The portfolio shift due to rising fixed-income yield is not limited to the Nigerian or emerging markets alone, investors across the world are showing risk aversion, conscious of the improving yields at the fixed-income market.
Market Analyst, FXTM, Han Tan noted that the massive ascent in yields is prompting investors to cast serious doubt over their exposure to equities, especially for global tech stocks. While global equities indices are declining, Tan pointed out that the rising yields gave reason for the dollar index to keep its head above the 90 psychological level for the time being.
According to Tan, investors were inclined to think of long-running increase in yields and were concerned by about possible tapering by the US Fed. Fed funds futures are already pointing to an interest rate hike that has brought forward to the end of 2022, from 2024.
“With such a debate raging, we can expect to see more volatile days ahead until markets can reach a greater consensus and a firmer understanding over the Fed’s next policy steps, which should in turn offer a new equilibrium for treasury yields,” Tan said.
The calls have mostly been for fixed-income securities. Spot gold was on course to register its sixth monthly loss from the past seven, with rising treasury yields dealing a blow to the non-yielding precious metal. Bullion’s year-to-date losses stand at 7.12 per cent at the time of writing.
“Despite the threat of rising inflation, investors are clearly willing to ditch gold in favour of other assets that can better ride on the economic recovery’s coattails, as well as the subsequent overshoot in prices. Gold ETFs have shed their holdings by more than 2.0 million ounces so far this year,” Tan noted.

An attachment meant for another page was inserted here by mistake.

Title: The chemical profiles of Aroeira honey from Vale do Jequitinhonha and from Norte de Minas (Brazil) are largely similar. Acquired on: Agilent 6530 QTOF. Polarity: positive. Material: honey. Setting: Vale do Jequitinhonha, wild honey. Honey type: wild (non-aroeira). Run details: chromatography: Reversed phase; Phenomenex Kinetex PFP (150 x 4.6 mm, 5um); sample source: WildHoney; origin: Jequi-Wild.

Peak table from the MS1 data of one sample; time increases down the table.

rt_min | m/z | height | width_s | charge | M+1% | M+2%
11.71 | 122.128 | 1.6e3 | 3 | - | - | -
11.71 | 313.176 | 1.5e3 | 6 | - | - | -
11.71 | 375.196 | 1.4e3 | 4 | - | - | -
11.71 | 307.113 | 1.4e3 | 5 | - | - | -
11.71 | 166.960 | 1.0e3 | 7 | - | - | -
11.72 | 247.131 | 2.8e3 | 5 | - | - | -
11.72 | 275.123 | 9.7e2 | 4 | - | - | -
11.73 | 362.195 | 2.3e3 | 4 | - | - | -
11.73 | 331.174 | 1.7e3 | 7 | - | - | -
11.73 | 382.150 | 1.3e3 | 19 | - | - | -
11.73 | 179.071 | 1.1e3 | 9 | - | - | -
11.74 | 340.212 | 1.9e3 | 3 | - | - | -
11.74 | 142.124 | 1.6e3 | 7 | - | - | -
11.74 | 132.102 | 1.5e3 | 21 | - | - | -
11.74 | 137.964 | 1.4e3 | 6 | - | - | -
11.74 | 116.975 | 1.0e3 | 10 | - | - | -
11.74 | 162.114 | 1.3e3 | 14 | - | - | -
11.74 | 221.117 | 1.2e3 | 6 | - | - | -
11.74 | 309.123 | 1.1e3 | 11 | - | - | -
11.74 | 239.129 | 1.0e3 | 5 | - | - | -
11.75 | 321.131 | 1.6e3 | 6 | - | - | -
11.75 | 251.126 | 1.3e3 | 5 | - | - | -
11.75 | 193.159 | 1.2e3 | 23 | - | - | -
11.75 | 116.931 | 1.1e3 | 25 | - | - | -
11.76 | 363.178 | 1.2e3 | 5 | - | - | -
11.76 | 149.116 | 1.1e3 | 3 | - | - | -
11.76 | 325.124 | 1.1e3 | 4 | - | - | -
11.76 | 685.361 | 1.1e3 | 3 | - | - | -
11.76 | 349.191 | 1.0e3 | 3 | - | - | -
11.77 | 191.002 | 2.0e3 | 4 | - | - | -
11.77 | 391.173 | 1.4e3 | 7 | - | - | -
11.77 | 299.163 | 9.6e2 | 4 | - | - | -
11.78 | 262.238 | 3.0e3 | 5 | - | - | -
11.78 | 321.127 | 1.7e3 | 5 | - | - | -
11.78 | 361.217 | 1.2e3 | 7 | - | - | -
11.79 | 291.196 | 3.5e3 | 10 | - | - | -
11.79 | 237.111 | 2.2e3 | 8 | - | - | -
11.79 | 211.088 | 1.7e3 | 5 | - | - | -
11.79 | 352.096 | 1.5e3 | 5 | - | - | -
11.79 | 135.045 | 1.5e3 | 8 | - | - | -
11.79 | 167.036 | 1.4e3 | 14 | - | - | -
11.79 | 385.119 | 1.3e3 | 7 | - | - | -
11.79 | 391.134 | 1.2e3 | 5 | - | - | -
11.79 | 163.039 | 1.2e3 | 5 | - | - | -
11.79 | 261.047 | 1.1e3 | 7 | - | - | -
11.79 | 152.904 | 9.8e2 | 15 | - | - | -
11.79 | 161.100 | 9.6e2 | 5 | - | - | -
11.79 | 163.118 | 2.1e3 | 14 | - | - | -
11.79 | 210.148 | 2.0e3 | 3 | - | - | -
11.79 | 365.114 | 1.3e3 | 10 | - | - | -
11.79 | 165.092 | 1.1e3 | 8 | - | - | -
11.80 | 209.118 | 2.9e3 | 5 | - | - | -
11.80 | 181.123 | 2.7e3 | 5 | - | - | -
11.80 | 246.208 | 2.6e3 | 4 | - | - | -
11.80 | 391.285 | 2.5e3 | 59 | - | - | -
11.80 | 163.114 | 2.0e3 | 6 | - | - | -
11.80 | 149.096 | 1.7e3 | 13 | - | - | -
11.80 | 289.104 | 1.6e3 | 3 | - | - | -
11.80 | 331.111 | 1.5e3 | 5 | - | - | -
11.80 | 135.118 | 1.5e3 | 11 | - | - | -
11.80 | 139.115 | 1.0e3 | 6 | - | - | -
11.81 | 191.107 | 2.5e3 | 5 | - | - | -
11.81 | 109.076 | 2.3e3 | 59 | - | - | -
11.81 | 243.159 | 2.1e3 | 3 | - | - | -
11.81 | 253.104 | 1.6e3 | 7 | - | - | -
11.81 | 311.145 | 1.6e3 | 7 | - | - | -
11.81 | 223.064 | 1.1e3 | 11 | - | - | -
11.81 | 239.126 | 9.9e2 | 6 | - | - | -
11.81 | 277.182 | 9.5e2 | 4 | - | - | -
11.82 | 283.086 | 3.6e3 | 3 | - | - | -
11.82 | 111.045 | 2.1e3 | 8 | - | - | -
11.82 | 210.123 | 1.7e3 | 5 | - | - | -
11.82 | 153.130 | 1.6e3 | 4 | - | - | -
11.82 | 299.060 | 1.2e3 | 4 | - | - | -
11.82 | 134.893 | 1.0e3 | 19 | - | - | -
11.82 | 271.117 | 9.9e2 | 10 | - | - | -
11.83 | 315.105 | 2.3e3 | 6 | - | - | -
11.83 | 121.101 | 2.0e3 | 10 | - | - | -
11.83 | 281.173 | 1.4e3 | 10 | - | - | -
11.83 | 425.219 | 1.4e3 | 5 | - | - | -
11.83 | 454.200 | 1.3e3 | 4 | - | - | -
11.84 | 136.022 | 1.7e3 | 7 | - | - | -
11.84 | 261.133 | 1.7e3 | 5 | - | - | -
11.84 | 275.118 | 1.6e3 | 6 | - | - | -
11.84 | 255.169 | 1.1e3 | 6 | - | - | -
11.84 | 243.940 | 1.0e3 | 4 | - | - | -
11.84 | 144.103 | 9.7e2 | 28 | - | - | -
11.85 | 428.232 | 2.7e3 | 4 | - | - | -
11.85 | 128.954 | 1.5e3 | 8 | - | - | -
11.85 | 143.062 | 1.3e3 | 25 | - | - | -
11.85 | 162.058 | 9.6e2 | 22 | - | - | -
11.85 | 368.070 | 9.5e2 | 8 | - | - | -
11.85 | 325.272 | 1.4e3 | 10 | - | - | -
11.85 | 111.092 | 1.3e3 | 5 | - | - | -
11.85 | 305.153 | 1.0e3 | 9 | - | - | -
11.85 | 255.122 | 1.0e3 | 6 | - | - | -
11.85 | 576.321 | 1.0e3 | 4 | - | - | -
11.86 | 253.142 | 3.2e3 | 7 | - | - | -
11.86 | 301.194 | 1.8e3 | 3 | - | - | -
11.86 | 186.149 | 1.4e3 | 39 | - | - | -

Cycle of gains and losses
Amid the COVID-19 pandemic and economic recession, Nigerian equities had played the full contrarian to close 2020 with net capital gain of N6.48 trillion. Benchmark indices at the NSE showed average full-year return of 50.03 per cent for the 2020 business year. It was ranked highest in the world. This implied net capital gain of N6.483 trillion. The recent highest return was 42.3 per cent recorded in 2017. The ASI closed 2020 at 40,270.72 points, 50.03 per cent above 26,842.07 points recorded as opening index for the year.
Aggregate market value of all quoted equities at the NSE rose to N21.057 trillion by the end of 2020 as against N12.958 trillion recorded as opening value for the year, an increase of N8.1 trillion. The additional increase in value of market capitalisation, above the ASI percentage change, was due to additional or supplementary listing of shares during the year.
While a steep decline of 18.75 per cent in March 2020 had driven the first quarter to a negative return of -20.7 per cent or net loss of N2.68 trillion, the market recovered in the second quarter with positive average return of 14.12 per cent or net capital gains of N1.656 trillion. It continued its rally with average return of 9.61 per cent or net capital gains of N1.23 trillion in third quarter 2020.
The recovery since 2020 is particularly spectacular when viewed against the background of negative performance in recent years. After posting a world-ranking return of 42.3 per cent in 2017, the market had reversed to negative in 2018 with average full-year return of -17.81 per cent.
In 2019, investors suffered net loss of about N1.71 trillion with negative average return of -14.60 per cent. Prior to 2017, the stock market had been on a losing streak since 2014. Investors lost N1.75 trillion in 2014 and followed this with another loss of N1.63 trillion in 2015. Against the general expectation that political transition and new government will quicken a rebound, equities closed 2016 with a net capital loss of N604 billion.
Will earnings and dividend recommendations enliven the market in March? A cocktail of fixed-income yields, dividend yields, earnings performance and global crude oil performance will moderate equities’ return in the weeks ahead. But it appears too early to call the market for the bear.
– The Nation